A few hours ago, my Facebook friend Neil Ashworth has pointed to me some solo ads questions posted by Glenn B. on the wall of the group Internet Marketing Super Friends.
I’m not a member of that group and anyway by reading the questions I quickly understood that the length of a proper answer is more appropriate for a blog post than for a Facebook reply.
So I decided to write this article. In this way, even if in the meantime Glenn gets the answers from the members of that Facebook group, more people will be able to benefit from such a public case study.
First of all, here are the original questions…
After busting my ass-off managed to find a really relevant blogger with a list super relevant to mine who I asked for a solo-mailing which he offered for one mail which he ‘predicts’ should get 100-150 clicks for $300
I’ve got three questions, I’d appreciate your help with immensely…
– What questions would you ask of this guy?
– I’ve worked out my numbers and if the ad performs OK-to-good I’ll be in sure fire profit, and for a b2b market is this a lot?
– He’s not willing to guarantee or remail for a minimum number of clicks, is this the standard?
I’m a complete solo newbie… Thanks for your help.
I’ll start with the last question… irrespective of what some marketers believe and claim, there’s no standard in this industry. But we can identify two major types of solo ads offers:
Type 1) The solo ads seller asks you “x” dollars to distribute your solo ad to all “Y” subscribers to his “ABC” newsletter/ezine. In this case there’s no clicks guarantee. This is the original solo ad type, also called ezine solo ad. This is like advertising in a real offline magazine. You know the price of the ad, the name of the magazine, the total number of readers, but no one guarantees you that someone will read or take any action upon seeing your ad.
Type 2) The seller asks you “z” dollars for a defined and guaranteed number of clicks that come from a solo ad (written by you or by the seller) distributed to some of the vendor’s email subscribers. In most of the cases, a very important condition applies: the advertiser cannot promote anything she or he wants. The advertiser must offer a freebie and try to build a mailing list. This second type is a more recent type and is usually specific only to the internet marketing niche. For example, you won’t find a fashion ezine that sells this type of solo ads.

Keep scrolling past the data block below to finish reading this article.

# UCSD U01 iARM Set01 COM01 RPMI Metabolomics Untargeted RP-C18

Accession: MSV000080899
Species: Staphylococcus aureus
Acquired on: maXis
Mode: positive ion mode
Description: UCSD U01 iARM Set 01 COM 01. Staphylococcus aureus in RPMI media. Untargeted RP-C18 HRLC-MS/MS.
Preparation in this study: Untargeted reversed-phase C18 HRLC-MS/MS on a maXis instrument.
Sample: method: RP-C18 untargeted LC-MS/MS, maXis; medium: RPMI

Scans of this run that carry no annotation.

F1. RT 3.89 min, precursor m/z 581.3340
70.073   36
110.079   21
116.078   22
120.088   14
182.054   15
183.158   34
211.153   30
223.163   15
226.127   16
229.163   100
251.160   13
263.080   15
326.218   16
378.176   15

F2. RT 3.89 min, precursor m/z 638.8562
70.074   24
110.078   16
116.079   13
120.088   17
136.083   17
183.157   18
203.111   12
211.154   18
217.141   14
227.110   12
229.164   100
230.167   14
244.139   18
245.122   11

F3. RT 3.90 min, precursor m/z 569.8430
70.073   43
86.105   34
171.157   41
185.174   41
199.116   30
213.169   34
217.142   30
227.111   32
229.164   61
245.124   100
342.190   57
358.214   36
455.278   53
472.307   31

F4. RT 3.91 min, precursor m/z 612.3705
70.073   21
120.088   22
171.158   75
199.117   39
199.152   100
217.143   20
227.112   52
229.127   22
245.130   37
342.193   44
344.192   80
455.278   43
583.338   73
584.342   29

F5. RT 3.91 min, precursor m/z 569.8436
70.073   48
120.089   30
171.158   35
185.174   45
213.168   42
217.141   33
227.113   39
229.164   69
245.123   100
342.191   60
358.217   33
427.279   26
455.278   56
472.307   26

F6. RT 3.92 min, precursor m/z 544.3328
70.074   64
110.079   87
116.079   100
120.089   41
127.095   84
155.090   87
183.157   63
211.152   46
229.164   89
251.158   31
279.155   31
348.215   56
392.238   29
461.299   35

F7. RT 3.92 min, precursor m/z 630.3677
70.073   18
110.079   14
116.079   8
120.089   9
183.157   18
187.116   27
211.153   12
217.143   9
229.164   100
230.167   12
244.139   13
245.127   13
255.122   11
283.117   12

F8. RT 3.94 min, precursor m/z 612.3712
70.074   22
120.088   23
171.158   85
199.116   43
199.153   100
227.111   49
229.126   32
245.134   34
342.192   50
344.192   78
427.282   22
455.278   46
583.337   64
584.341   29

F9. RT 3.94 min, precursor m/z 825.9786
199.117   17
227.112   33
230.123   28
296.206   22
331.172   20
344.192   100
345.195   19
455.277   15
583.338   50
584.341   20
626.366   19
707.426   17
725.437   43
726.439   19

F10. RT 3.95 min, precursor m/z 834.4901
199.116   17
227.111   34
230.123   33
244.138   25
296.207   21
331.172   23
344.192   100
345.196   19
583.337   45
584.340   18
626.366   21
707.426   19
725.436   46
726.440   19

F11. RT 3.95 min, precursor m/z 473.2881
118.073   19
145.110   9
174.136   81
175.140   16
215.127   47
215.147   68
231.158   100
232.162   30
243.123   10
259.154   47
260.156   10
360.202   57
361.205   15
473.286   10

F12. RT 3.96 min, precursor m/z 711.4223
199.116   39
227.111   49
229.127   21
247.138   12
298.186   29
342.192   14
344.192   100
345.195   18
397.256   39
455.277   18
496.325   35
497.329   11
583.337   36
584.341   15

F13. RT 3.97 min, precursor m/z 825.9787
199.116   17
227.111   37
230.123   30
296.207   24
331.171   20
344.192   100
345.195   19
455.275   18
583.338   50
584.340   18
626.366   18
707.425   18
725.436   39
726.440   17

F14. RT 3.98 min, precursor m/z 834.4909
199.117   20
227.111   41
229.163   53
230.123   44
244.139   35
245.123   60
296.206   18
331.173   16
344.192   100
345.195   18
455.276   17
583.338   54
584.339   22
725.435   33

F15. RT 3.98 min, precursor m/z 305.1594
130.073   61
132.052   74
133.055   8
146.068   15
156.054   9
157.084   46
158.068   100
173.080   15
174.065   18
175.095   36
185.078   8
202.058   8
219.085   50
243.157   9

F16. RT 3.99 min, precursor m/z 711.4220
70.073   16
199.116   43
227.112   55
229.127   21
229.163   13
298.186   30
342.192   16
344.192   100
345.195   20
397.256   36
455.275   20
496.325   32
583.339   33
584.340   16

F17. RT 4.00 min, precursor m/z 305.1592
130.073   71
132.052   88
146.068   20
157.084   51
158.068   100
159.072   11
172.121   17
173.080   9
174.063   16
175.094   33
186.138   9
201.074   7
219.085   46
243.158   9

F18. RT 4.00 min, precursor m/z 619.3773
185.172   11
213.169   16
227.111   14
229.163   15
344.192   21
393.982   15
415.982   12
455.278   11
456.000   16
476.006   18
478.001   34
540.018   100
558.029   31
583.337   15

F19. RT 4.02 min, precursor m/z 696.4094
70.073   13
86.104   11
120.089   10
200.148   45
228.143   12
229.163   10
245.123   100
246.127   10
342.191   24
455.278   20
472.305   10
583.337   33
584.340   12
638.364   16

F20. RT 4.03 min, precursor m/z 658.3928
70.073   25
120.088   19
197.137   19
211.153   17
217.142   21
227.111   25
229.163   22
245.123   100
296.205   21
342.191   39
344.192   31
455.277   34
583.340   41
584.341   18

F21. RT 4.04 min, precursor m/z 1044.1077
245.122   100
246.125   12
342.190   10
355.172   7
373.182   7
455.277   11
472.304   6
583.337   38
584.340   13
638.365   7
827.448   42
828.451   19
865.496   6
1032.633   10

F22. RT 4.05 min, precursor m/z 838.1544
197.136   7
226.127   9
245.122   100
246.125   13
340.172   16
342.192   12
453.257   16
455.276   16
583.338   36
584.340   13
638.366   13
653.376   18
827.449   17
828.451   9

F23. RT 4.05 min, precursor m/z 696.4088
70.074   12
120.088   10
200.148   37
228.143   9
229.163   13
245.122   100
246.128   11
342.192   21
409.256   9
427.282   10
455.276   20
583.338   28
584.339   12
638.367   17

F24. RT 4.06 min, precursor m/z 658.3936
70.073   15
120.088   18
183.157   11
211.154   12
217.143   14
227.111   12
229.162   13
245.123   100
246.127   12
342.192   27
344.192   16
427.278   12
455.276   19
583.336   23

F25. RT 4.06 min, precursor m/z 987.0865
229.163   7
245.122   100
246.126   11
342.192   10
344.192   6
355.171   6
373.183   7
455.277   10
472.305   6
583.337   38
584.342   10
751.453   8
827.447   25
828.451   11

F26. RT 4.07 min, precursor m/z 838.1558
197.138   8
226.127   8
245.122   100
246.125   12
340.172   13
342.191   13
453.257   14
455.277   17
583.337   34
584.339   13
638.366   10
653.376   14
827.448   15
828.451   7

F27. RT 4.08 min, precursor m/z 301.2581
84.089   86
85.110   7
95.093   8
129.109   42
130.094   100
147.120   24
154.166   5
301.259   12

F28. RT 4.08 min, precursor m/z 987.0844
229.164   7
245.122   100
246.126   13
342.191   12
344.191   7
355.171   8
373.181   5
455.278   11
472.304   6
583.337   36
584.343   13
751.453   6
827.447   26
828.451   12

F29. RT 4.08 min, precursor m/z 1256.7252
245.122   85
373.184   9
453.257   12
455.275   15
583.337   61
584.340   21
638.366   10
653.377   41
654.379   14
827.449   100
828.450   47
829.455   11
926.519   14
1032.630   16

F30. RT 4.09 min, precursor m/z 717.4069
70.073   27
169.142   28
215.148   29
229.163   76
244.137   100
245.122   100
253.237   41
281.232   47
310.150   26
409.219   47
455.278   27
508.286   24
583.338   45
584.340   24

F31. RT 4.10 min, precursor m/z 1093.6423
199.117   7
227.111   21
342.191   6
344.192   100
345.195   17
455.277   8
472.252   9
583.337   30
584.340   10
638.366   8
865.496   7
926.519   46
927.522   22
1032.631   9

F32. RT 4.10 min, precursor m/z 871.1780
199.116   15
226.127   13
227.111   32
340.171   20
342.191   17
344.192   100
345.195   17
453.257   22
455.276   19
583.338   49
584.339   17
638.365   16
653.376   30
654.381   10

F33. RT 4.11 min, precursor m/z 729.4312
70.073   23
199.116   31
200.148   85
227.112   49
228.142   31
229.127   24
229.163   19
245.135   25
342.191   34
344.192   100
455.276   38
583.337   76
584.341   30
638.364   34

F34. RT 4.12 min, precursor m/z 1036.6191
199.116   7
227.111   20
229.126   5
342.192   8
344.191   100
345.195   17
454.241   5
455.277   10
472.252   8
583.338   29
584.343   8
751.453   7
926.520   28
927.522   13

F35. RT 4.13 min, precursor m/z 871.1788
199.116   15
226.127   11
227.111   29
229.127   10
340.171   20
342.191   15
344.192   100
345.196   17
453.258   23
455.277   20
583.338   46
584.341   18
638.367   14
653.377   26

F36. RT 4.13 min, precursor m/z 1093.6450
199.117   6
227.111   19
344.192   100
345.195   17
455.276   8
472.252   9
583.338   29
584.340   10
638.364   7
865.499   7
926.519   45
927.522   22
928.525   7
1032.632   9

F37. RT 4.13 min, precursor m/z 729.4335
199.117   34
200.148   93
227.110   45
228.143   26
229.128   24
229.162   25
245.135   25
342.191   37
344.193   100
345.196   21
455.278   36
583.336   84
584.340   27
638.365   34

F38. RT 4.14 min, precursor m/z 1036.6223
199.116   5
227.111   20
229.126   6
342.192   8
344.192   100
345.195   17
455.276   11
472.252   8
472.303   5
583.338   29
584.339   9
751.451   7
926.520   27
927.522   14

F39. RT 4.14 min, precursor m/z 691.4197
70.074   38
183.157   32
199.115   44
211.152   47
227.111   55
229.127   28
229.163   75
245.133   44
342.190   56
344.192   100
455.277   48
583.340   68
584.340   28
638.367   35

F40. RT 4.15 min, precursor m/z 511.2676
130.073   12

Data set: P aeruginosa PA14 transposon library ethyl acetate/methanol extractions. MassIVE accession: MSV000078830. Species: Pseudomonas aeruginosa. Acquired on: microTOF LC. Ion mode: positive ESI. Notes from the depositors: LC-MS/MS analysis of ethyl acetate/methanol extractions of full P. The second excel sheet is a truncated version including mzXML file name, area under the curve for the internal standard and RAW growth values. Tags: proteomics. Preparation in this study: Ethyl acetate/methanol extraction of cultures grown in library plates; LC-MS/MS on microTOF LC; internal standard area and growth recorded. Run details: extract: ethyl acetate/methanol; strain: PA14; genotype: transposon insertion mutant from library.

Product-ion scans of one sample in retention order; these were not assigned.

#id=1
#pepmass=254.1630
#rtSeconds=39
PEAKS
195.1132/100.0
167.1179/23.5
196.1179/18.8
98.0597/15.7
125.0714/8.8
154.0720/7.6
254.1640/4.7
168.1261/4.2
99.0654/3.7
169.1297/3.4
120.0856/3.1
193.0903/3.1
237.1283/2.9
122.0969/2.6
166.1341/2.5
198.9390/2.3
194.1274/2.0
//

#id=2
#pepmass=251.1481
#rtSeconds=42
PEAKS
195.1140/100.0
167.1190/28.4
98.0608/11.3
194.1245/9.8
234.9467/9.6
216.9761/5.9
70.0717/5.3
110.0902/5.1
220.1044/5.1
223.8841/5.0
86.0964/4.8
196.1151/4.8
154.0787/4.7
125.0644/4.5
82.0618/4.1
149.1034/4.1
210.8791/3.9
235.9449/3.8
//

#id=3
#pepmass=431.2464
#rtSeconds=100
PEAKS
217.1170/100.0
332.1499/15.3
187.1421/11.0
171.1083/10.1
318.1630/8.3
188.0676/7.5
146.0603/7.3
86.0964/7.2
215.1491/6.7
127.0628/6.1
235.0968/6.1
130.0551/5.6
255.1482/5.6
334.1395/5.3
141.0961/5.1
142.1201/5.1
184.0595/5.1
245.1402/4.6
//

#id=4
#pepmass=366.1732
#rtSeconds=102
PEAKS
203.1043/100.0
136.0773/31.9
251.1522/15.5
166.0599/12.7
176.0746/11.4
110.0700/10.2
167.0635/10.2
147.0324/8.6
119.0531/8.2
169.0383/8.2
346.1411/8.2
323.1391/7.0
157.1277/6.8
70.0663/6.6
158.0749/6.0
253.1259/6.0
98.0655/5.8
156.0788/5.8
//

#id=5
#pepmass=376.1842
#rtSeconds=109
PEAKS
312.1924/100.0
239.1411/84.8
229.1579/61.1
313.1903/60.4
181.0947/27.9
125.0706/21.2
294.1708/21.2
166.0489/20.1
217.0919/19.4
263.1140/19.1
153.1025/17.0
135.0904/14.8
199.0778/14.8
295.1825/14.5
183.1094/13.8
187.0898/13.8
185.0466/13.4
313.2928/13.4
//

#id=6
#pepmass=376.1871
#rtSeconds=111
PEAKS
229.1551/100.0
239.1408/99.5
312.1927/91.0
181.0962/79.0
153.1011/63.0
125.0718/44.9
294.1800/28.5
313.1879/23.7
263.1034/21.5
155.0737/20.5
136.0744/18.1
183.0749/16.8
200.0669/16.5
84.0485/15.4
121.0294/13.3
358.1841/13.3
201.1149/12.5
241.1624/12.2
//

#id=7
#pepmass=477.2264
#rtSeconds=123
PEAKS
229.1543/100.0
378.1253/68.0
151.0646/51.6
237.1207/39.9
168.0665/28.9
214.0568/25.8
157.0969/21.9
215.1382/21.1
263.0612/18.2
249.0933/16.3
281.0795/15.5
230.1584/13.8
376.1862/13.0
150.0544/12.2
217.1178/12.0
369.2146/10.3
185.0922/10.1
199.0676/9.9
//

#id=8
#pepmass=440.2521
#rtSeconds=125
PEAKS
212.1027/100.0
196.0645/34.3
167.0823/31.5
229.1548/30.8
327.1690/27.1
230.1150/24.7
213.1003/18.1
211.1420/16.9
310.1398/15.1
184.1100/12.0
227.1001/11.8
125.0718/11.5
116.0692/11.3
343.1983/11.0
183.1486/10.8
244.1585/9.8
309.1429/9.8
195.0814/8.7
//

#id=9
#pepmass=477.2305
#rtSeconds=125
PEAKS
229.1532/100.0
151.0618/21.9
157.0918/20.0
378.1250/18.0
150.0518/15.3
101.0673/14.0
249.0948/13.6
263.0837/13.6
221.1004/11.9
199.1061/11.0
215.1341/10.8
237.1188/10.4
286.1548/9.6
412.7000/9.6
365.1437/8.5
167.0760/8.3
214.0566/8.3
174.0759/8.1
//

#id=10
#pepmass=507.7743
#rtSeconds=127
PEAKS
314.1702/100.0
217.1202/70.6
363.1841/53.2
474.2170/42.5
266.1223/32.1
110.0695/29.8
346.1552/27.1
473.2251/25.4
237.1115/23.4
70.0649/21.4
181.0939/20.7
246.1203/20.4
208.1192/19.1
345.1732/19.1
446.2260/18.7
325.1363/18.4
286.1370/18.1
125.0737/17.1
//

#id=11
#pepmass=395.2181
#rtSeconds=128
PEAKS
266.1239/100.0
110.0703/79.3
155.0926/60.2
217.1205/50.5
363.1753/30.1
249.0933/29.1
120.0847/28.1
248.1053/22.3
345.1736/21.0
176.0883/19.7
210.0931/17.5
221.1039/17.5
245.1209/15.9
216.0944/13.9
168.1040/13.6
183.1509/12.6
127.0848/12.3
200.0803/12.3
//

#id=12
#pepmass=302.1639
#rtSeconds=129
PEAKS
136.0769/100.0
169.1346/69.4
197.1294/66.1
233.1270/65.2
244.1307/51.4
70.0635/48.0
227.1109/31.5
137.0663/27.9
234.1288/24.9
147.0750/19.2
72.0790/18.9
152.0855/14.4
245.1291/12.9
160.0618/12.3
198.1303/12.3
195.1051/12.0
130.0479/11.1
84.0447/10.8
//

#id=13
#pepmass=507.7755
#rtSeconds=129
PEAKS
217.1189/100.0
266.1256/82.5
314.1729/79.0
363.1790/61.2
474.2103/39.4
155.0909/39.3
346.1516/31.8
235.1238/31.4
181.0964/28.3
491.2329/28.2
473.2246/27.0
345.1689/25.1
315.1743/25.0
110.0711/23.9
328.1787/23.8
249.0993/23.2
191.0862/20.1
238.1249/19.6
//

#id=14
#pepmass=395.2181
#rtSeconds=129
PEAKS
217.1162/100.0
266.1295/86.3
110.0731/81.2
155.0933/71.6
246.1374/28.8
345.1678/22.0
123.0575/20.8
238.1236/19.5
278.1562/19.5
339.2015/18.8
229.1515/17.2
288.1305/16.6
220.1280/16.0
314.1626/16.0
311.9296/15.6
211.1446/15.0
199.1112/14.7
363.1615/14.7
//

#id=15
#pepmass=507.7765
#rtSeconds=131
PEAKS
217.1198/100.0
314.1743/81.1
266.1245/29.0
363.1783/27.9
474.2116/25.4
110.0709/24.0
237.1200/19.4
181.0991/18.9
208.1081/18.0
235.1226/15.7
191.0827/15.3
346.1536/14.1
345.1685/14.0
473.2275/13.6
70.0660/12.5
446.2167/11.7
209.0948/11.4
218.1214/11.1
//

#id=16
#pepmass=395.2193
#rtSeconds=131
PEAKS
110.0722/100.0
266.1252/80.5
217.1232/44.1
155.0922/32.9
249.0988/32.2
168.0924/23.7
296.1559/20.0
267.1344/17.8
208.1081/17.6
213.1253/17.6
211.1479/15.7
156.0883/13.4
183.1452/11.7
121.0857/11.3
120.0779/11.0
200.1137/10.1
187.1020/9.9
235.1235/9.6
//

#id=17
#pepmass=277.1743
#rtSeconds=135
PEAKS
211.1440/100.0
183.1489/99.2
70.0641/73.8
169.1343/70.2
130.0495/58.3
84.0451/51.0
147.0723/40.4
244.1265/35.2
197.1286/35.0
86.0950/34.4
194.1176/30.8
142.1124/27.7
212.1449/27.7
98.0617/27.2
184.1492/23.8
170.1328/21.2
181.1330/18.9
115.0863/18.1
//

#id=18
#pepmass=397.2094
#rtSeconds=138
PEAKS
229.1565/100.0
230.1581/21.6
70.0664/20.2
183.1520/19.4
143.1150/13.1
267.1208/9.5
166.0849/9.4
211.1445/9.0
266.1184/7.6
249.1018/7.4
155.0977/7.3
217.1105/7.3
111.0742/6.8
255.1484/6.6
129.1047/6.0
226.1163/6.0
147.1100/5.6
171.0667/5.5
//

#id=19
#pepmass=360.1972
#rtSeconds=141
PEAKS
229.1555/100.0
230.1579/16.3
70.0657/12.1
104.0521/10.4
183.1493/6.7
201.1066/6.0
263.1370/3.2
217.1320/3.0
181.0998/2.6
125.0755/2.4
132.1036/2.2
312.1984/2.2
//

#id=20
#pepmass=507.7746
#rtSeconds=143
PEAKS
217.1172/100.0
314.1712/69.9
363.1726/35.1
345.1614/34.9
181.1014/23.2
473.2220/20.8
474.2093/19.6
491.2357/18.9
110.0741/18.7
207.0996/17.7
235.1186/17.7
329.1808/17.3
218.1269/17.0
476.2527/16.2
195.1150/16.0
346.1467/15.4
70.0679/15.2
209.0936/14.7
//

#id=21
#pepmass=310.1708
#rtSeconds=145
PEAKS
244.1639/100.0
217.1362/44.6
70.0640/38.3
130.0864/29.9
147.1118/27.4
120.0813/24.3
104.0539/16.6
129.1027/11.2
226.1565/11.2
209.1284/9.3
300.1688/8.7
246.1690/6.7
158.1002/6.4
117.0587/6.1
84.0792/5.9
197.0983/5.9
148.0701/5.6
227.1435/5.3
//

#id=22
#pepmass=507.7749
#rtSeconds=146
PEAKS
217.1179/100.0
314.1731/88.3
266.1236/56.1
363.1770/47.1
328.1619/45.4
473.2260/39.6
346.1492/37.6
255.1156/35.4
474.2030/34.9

So… Glenn and dear readers, as you can see the original offer doesn’t match any of the types described above.
It might look like a solo ad with guaranteed clicks but it’s not. The seller doesn’t guarantee any click, he only has some predictions. Sorry, but a prediction means nothing. So… we may say that it’s an ezine solo ad but… the seller doesn’t reveal a very important figure for that type of solo ad: the number of subscribers.
1st conclusion: the solo ad offer presented above is not complete. There are two possible reasons for that:
a) Glenn forgot to reveal all details of that offer; or
b) the seller is a newbie.
Regarding Glenn’s second question… I’m not very sure that I understood it correctly. I guess is something like, “Is $300 a fair price for that offer or is too high?”
Since the offer is unclear, it’s not easy to respond to this question.
If that’s an ezine solo ad offer, the price of $300 cannot be assessed as long as the number of subscribers is missing.
If that were a solo ad with guaranteed clicks (but it’s not)… that price is very high. For 100-150 clicks you can find a lot of offers that include much lower prices.
2nd conclusion: the price looks very high but since the offer is not clear, one of the questions Glen could ask the seller is “How many subscribers will get the solo ad?”
Regarding Glenn’s first question… In addition to the question I already mentioned in the previous paragraph, I wouldn’t ask the seller any other question. But I would search for reviews about the seller’s service, other than what’s posted on his website, and then I would subscribe to his mailing list in order to see
1) the type of subscription (single/double opt-in);
2) the quality of the content distributed to the subscribers;
3) where the mailings land (Inbox or spam folder);
4) the average number of solo ads received per week by a regular subscriber.
If I don’t find negative reviews and the type of subscription is double opt-in, the content is fine, the mailings land in the Inbox and the number of solo ads sent per week is 1-2 or maximum 3, then based on the number of subscribers I would conduct a market research and see how’s that $300 price tag in comparison with other similar newsletters.
If you have any questions or suggestions, or if you want to share your own view on this study, don’t hesitate to use the blog’s comment feature.
To your success!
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